The main part of this article comes from the Timely Blog article: https://memory.ai/timely-blog/ways-we-waste-time/.
Our workflow is built on a set of habits and processes that we rarely question. While on the surface they may seem productive, these repetitive actions can severely limit our ability to create value every day. We should first understand the main ways employees may unintentionally waste their work time, and then use Timesheet to reduce those time-wasting behaviors.
1. Let email organize our day
It is a classic story—while you are working hard on an important project, a new email notification flashes by and you drop everything you have been doing to reply. Most of us feel guilty about it, but we should remember that an email is just a form of communication and it should not completely rewrite our day. By becoming slaves to the inbox, we prioritize new, trivial tasks over the critical ones that move us forward. We are constantly adding more tasks to our to-do list and our focus is disrupted when we interrupt tasks to check emails. What we need to do is to set a specific time to check your inbox and reply to emails and stick to it.
2. Put small tasks before important things
When your to-do list is as long as your arm, it is natural to want to get things done as quickly as possible, which is why many of us start with small, unimportant tasks. But the desire to make progress through your to-do list can come at the expense of working on the things that really matter. The number of tasks you complete can give you a sense of progress, but unless those tasks bring real value to your wider work, they may not be that useful. Prioritize the most important things and get them done first.
3. Be a passive meeting participant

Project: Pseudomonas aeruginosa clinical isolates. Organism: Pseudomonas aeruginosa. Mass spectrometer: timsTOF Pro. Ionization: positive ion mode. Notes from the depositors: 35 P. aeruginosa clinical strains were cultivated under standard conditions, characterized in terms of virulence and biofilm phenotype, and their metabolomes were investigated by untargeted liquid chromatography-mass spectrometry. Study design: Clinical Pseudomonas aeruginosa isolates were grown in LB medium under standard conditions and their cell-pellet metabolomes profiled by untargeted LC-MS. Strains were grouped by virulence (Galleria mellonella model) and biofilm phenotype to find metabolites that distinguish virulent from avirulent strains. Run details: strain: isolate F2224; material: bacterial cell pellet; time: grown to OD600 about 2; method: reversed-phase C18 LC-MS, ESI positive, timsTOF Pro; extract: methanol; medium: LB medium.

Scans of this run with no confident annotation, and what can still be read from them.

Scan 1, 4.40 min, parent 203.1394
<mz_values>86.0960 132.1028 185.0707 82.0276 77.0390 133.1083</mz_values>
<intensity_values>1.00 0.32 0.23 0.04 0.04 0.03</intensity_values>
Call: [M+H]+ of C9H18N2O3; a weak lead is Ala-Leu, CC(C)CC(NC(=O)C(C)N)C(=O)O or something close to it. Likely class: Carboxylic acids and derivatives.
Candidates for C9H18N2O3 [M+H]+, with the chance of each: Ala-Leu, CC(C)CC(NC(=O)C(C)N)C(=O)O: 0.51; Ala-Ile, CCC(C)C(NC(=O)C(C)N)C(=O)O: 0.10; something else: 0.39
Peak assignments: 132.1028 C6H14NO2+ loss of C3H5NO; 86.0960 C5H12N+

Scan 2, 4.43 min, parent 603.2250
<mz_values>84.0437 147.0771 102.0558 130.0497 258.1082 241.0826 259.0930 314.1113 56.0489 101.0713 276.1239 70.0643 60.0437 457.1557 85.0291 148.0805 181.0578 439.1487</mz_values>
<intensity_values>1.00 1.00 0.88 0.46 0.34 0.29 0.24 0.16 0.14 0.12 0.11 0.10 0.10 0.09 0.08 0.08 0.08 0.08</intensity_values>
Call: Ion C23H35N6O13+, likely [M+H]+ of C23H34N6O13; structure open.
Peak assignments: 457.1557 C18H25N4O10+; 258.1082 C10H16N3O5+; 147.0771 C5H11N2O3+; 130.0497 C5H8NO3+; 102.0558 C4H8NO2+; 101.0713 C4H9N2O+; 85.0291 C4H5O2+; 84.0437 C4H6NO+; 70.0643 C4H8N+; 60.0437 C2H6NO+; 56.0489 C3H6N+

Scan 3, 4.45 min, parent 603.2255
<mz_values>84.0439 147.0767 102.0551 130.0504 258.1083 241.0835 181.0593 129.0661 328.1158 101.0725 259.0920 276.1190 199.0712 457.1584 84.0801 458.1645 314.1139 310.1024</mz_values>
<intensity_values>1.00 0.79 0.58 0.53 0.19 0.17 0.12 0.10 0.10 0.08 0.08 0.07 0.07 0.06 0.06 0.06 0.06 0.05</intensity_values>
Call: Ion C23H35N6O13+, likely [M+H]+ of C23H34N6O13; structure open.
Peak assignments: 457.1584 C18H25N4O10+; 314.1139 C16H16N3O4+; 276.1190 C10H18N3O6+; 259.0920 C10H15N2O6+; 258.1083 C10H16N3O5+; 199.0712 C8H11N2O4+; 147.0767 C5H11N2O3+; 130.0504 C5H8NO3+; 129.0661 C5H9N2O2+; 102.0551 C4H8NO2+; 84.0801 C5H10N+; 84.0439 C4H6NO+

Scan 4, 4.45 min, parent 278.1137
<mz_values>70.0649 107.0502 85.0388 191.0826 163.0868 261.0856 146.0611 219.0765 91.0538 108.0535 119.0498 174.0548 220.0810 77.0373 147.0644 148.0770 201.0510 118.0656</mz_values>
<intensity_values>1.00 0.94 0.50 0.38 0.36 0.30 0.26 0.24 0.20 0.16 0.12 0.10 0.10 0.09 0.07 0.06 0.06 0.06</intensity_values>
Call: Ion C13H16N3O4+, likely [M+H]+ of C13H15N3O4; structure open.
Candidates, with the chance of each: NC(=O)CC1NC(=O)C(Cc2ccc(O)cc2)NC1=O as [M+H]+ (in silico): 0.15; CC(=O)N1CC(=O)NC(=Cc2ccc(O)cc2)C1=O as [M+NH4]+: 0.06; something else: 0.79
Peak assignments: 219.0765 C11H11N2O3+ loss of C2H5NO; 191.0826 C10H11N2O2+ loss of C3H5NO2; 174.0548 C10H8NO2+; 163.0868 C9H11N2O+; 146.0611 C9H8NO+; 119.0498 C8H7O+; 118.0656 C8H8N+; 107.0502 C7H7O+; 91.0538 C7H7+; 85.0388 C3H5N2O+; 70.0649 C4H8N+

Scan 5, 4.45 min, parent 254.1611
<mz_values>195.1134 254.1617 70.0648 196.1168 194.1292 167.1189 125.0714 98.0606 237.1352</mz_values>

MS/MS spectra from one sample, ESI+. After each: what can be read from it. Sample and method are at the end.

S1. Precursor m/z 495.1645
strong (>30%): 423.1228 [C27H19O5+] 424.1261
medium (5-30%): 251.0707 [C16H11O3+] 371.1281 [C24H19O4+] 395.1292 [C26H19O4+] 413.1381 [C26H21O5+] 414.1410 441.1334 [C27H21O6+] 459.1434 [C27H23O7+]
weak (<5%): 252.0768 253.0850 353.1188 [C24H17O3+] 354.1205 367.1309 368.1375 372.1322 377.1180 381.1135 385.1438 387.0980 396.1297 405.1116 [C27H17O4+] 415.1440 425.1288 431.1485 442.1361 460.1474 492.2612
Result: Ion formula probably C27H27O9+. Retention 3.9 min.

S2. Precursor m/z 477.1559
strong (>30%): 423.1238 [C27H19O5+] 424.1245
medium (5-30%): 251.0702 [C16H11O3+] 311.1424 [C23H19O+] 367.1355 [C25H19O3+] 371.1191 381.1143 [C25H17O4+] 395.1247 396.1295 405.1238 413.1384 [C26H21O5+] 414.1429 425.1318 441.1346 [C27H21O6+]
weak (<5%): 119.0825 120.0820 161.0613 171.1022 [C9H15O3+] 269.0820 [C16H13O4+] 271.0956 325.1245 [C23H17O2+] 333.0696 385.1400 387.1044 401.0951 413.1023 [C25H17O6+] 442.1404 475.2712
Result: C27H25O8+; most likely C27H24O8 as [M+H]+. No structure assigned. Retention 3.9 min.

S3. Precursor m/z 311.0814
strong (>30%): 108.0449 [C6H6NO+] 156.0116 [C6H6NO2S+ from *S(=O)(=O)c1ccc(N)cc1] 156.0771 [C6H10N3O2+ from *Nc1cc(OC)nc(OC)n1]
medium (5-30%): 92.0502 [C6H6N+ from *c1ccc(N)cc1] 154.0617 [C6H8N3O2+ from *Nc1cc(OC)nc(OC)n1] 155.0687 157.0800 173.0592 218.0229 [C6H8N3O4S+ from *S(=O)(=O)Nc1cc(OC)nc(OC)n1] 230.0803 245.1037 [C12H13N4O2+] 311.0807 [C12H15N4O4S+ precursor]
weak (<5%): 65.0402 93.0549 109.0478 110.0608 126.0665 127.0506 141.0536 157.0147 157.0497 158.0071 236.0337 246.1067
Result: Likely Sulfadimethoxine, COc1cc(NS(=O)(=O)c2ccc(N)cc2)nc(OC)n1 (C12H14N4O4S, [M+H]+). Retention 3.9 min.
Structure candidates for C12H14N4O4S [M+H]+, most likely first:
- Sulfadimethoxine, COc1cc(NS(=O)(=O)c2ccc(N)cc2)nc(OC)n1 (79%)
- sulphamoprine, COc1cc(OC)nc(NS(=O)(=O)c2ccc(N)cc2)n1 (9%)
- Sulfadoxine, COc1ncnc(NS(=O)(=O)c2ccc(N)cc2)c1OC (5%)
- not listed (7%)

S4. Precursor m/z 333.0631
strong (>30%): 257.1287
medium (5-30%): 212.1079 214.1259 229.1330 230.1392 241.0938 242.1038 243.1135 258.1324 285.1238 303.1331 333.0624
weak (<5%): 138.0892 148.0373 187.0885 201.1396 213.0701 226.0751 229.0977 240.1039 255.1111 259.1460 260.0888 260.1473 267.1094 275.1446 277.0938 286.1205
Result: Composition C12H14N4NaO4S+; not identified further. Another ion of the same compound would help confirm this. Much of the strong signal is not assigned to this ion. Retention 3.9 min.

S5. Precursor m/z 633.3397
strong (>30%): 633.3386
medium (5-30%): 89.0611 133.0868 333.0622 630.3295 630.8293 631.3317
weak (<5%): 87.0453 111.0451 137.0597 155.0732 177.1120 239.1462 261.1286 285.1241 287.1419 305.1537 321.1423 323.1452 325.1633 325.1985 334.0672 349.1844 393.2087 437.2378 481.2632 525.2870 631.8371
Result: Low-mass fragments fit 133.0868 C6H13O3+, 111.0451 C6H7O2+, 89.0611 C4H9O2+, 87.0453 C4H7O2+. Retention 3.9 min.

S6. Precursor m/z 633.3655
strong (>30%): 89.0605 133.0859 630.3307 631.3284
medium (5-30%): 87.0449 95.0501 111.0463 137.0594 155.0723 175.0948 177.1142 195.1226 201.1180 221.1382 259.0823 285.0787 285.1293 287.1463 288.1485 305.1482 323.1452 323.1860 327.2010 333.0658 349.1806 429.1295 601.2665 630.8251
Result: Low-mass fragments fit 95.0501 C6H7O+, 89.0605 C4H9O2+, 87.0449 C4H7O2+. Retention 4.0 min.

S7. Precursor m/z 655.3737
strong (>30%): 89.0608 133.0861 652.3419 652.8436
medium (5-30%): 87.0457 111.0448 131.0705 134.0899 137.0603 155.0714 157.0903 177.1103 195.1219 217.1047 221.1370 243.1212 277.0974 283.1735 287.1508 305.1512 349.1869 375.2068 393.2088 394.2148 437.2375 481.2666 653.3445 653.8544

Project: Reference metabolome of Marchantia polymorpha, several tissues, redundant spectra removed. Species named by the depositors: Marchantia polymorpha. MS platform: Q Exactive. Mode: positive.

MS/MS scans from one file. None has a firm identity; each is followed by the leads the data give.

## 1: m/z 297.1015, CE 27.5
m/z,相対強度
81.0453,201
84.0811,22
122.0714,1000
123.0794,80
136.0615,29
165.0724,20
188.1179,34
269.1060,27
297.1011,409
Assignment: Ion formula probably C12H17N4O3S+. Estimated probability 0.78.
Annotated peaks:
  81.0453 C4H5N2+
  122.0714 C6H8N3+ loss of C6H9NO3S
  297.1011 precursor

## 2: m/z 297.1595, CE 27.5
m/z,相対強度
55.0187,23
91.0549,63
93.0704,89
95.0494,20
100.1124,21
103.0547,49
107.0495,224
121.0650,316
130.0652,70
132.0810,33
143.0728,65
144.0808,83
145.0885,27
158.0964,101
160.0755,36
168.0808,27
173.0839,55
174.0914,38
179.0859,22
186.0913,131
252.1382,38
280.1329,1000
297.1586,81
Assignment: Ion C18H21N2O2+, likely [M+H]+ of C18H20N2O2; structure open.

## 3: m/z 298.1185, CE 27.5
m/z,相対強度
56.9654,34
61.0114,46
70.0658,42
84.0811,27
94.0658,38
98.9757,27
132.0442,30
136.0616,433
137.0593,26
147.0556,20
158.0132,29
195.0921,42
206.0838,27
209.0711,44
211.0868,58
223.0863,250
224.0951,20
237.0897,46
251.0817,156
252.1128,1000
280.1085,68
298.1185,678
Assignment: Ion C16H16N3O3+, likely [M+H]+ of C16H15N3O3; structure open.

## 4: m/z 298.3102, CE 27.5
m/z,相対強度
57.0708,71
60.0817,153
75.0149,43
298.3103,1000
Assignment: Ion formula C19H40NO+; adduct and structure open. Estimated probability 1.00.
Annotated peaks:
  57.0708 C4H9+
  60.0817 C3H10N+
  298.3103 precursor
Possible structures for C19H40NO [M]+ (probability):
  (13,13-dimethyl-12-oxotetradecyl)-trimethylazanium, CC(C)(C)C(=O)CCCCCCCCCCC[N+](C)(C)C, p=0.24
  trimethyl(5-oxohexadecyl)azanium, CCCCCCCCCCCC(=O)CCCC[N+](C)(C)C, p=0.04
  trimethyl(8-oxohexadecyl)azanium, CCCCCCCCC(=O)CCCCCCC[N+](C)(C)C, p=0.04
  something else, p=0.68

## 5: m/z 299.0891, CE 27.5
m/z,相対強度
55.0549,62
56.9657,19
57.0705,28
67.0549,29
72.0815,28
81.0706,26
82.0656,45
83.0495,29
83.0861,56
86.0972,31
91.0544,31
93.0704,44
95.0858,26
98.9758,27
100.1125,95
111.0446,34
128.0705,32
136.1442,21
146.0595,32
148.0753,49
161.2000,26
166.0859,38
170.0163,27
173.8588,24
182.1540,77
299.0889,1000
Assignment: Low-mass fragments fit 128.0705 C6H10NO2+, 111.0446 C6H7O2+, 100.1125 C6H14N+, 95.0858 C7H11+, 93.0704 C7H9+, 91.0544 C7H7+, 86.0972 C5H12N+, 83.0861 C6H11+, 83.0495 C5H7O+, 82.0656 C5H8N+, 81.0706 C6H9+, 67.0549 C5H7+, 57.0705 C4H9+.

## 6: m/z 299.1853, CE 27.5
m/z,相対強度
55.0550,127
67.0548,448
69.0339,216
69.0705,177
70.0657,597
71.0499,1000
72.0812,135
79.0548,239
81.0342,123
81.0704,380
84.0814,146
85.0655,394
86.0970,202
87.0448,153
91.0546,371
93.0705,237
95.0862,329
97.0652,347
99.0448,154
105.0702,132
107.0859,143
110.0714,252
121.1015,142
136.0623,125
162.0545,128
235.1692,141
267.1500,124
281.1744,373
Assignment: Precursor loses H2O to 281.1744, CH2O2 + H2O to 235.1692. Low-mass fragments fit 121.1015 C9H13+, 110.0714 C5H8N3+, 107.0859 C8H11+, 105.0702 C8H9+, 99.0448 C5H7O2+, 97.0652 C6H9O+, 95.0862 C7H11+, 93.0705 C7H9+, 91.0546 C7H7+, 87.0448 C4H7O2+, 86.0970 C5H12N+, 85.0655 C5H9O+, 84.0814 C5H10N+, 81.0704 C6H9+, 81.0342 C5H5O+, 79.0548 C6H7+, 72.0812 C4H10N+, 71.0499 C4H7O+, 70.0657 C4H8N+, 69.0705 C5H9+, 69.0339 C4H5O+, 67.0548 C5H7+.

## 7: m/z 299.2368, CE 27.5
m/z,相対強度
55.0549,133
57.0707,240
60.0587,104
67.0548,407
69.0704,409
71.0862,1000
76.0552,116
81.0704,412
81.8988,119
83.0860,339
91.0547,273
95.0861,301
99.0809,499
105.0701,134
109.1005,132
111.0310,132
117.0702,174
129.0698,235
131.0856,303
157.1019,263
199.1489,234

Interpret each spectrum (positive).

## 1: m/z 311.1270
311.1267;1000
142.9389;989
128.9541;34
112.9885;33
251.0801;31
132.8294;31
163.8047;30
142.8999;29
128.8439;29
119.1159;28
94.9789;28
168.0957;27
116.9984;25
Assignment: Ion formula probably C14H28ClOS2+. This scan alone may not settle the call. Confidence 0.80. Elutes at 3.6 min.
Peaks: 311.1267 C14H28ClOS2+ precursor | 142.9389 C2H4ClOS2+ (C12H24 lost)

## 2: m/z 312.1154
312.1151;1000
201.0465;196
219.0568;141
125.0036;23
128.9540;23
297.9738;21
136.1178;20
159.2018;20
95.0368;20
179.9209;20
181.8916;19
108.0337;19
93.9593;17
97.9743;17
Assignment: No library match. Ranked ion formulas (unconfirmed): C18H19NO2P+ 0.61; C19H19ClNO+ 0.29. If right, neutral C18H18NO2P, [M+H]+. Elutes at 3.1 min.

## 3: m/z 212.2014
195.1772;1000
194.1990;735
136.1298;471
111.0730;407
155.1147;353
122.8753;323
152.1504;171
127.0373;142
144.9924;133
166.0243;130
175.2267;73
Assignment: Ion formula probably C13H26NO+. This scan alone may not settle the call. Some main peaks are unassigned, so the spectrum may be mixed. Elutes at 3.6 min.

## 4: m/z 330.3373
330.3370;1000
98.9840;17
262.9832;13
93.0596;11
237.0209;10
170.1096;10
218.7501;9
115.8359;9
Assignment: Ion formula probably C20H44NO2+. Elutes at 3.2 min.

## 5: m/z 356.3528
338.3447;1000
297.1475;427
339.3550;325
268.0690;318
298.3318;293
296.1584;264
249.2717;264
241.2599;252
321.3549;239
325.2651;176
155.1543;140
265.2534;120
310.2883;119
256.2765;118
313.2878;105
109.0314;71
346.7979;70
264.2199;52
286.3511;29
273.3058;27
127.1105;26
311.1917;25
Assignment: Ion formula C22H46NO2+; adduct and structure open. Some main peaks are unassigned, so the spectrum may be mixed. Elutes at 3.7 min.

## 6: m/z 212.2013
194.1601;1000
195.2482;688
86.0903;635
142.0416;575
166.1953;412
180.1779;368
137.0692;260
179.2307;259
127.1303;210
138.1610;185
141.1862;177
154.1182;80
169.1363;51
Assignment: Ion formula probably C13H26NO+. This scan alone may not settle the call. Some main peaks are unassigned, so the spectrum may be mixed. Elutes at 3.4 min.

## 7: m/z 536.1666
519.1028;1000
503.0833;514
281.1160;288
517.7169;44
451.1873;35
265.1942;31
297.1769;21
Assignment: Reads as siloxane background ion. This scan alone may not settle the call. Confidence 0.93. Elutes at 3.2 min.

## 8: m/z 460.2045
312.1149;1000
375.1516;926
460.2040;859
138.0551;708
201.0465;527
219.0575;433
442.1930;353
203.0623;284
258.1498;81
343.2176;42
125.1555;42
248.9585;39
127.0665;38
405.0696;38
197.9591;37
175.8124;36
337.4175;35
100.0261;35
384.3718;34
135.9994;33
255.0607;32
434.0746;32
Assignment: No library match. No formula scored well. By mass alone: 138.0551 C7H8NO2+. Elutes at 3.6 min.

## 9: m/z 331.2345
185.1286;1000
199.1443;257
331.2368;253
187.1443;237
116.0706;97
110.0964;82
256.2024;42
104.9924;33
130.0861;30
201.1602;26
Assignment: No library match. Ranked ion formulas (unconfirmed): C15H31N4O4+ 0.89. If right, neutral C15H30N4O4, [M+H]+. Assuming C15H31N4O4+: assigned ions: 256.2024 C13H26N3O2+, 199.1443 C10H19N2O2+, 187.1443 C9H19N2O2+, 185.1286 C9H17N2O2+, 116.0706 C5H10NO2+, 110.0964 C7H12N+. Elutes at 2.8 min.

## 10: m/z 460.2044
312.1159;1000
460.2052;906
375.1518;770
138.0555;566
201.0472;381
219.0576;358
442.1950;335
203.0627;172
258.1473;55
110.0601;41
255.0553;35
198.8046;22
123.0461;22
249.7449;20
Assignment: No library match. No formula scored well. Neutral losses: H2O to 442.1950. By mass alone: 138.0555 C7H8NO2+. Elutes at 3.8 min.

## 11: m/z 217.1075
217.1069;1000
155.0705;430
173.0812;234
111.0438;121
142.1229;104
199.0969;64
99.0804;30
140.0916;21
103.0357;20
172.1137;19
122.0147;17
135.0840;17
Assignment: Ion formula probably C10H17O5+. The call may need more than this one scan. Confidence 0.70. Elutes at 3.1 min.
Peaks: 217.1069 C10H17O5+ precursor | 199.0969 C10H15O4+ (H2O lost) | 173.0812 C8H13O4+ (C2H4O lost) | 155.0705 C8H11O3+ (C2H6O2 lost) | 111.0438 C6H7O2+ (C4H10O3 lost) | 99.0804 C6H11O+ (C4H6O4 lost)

For the most part, many meetings are very inefficient. Research shows that executives spend an average of 23 hours a week in meetings, 8 of which are ineffective. About 90% of people daydream in meetings, and 73% used the time to do other work. Think about how many times you have sat in silence without adding anything to the conversation or contributing to the debate. Should you be there if you do not add anything? Consider which meetings are actually critical to you and drive an opt-in approach. Remember, meetings are expensive——be sure to ask if more efficient channels are available before scheduling a meeting.
4. Schedule time between meetings
Another way meetings waste time is to reduce the time you spend doing real, productive work outside of meetings. No quality in-depth work is done in the 30-minute interval between meetings - when you find your process and get stuck, it is time to move on to the next one. Always try to schedule back-to-back meetings to make the work week more focused!
5. Repeat the effort
For most of us, we repeat certain procedures or methods even when we start a brand new task. Whether writing the same sentence in an email, designing a new infographic from scratch, or finding a specific web tool page is a waste of time. Save as much time and effort as possible and use templates and shortcuts.
6. Choose manual over automation
Automation frees you from all the low-value, boring jobs you hate, whether it is filling out expenses, tracking your time, taking meeting notes, organizing your inbox or manually moving data between different work tools or spreadsheets. The number of things that can be automated is only going to increase, so it is worth doing some research to understand what non-productive tasks can be outsourced. This is one of the easiest ways to free up your time and energy for jobs that require the skills you are hired for.
7. Believe in being busy
Many people equate busyness with productivity, but in reality, being busy can be a major waste of time. When we are too busy, our attention spans; we jump from task to task, and we refuse to rest. We try to reassure ourselves that we are doing well. It’s not our fault, to be sure—many workplace cultures create an environment where immediate availability is a sign of engagement and meeting attendance is a status signal. But to be truly productive, we need time to let our minds wander, take a break, and say “no” to superficial work that keeps us visibly busy without creating any substantial value.
Timesheet supports employees to record their working hours by work category, task, etc., allowing them to reflect on their time utilization to identify and remove unimportant tasks that waste time. Based on the timesheets submitted by employees, managers can find out who is overloaded and who is available and adjust the work arrangement. If they find that an employee's schedule is unreasonable, such as prioritizing small unimportant tasks, they can urge him to modify his plan. Automated analysis of data can also free up time for managers to complete other important tasks.